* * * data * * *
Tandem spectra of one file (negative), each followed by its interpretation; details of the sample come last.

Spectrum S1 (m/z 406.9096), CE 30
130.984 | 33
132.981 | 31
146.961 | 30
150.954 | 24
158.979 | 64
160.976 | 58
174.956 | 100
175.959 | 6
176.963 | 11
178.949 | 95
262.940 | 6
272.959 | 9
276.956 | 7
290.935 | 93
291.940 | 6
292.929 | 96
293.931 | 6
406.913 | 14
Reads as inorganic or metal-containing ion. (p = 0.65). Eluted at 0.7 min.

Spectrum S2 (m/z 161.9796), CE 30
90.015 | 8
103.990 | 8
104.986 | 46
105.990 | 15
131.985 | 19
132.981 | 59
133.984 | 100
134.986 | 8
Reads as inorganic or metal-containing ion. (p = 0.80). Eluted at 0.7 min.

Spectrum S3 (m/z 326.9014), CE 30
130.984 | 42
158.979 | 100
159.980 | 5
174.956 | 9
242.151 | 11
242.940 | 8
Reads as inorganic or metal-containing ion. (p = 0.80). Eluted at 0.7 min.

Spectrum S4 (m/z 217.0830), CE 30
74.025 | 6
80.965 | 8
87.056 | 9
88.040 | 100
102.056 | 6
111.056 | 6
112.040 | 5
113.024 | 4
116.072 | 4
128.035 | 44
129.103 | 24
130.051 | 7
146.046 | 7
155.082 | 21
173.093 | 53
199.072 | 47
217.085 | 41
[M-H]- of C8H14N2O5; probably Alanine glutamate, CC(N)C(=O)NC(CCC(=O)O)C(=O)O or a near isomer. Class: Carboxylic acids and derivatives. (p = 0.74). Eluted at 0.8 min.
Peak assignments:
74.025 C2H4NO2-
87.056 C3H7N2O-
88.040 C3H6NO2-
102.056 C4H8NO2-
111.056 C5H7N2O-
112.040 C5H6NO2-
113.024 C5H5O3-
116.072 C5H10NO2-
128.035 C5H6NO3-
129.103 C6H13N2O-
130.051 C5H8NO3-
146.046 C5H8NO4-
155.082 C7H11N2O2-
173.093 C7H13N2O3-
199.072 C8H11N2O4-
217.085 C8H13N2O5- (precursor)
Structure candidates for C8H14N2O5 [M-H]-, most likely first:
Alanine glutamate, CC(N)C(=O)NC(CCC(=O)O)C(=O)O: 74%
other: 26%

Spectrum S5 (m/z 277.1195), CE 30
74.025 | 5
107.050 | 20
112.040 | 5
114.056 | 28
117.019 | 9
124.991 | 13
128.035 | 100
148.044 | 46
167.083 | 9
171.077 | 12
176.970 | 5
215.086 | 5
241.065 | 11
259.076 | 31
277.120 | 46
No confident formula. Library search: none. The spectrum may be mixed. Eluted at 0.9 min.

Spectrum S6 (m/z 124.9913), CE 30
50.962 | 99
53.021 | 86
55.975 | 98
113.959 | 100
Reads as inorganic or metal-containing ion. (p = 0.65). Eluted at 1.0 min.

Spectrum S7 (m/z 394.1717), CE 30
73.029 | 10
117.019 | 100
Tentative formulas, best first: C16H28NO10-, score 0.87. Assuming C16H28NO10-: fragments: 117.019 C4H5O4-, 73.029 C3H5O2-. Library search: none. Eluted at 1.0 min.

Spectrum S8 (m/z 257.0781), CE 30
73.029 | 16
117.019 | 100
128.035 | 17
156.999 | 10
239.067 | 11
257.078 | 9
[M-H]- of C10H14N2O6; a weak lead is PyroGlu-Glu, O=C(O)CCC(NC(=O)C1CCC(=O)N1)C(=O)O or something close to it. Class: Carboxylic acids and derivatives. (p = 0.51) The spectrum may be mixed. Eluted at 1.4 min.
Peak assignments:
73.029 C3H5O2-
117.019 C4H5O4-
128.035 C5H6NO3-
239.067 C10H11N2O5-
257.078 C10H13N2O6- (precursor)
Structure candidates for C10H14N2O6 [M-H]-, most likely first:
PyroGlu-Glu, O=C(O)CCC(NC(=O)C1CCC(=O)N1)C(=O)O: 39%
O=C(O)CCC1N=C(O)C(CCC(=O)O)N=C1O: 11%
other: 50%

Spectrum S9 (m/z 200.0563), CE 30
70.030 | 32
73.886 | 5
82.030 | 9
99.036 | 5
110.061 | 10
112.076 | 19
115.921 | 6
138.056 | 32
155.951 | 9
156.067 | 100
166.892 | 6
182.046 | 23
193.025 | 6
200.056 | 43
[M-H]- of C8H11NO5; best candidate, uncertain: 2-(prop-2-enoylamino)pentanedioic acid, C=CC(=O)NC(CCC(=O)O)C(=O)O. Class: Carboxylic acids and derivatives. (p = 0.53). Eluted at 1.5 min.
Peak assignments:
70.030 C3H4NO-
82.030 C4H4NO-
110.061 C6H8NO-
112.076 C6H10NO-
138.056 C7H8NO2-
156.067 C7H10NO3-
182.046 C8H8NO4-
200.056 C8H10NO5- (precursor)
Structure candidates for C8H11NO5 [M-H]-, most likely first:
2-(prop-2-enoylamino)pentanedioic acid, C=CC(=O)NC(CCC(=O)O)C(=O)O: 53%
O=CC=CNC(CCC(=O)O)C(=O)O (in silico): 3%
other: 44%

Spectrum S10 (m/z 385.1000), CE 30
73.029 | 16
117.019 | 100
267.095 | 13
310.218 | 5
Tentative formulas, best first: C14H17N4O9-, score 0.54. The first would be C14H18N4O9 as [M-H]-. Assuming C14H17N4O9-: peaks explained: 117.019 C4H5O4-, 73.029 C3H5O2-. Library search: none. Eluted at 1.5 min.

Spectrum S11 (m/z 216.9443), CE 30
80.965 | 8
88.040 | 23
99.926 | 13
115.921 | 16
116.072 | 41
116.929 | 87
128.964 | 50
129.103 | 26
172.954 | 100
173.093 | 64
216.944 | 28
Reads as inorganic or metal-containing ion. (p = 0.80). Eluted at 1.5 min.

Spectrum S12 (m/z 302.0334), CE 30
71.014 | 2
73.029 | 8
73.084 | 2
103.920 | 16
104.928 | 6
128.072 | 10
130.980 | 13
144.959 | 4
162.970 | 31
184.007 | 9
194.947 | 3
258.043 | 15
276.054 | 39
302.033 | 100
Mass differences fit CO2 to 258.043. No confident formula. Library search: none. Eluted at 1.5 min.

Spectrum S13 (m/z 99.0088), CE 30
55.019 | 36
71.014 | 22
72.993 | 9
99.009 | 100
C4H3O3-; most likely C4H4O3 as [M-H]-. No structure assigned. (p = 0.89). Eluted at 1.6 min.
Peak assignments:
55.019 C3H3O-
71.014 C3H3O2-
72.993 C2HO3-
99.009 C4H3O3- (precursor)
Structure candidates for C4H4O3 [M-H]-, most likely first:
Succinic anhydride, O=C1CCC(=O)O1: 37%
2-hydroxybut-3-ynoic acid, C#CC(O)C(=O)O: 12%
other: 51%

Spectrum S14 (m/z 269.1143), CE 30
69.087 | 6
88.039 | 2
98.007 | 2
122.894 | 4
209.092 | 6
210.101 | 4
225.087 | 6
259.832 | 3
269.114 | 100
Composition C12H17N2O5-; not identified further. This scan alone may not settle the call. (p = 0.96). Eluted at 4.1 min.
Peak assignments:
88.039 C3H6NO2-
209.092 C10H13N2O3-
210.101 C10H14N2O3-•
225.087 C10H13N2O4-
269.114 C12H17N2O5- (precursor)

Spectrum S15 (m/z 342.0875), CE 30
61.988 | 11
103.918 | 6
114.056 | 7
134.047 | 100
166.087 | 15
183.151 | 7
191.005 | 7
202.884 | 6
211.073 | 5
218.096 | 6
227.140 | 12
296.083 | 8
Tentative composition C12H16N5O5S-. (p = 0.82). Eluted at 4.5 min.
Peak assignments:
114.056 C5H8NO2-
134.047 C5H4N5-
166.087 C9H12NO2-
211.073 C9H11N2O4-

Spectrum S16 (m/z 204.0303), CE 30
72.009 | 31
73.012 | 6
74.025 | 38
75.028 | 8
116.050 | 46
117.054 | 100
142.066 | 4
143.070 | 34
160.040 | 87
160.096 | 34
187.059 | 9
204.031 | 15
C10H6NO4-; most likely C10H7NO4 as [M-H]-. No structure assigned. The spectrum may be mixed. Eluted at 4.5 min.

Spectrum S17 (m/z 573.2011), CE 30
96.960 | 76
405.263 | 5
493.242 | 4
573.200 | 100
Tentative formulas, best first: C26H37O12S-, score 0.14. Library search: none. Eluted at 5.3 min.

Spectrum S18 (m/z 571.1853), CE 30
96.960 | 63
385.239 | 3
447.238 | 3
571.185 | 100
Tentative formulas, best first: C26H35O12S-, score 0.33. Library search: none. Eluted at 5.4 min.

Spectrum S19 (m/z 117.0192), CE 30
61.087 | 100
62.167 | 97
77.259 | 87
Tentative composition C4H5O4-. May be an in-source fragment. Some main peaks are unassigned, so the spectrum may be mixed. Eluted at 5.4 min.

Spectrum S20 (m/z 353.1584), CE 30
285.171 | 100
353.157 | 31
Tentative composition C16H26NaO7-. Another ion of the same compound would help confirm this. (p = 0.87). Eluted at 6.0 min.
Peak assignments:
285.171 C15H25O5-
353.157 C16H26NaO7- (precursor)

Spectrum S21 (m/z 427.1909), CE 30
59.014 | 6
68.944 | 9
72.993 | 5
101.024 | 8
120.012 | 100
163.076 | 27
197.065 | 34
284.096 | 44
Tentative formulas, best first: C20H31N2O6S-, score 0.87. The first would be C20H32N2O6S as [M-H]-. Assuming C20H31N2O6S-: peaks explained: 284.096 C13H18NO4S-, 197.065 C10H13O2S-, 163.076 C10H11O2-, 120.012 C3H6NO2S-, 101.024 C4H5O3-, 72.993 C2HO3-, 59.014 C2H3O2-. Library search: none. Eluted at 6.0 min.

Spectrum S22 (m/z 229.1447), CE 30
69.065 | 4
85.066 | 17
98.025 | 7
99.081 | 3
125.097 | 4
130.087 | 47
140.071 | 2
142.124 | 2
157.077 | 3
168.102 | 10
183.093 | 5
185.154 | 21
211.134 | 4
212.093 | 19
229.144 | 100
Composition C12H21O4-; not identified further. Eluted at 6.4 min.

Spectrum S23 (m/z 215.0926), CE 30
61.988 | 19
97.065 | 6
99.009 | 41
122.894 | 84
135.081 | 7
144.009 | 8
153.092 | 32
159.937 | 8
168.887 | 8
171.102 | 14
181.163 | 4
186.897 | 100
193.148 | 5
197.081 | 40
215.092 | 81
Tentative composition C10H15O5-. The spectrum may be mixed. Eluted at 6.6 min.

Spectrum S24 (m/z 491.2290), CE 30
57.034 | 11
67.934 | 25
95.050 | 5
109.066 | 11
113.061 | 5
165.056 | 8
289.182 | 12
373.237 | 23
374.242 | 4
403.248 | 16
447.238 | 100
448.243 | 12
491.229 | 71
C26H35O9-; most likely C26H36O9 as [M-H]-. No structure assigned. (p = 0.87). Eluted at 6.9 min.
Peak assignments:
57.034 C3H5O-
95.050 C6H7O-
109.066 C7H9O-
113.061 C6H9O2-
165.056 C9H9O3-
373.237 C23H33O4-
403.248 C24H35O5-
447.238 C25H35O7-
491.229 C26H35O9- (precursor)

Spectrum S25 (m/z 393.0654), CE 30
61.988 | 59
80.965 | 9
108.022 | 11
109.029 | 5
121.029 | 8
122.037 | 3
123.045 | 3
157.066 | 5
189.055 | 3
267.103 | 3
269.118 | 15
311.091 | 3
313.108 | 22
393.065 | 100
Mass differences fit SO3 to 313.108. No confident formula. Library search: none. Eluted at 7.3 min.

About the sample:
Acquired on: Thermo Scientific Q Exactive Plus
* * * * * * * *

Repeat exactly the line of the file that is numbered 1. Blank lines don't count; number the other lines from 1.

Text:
Tandem spectra of one file (negative), each followed by its interpretation; details of the sample come last.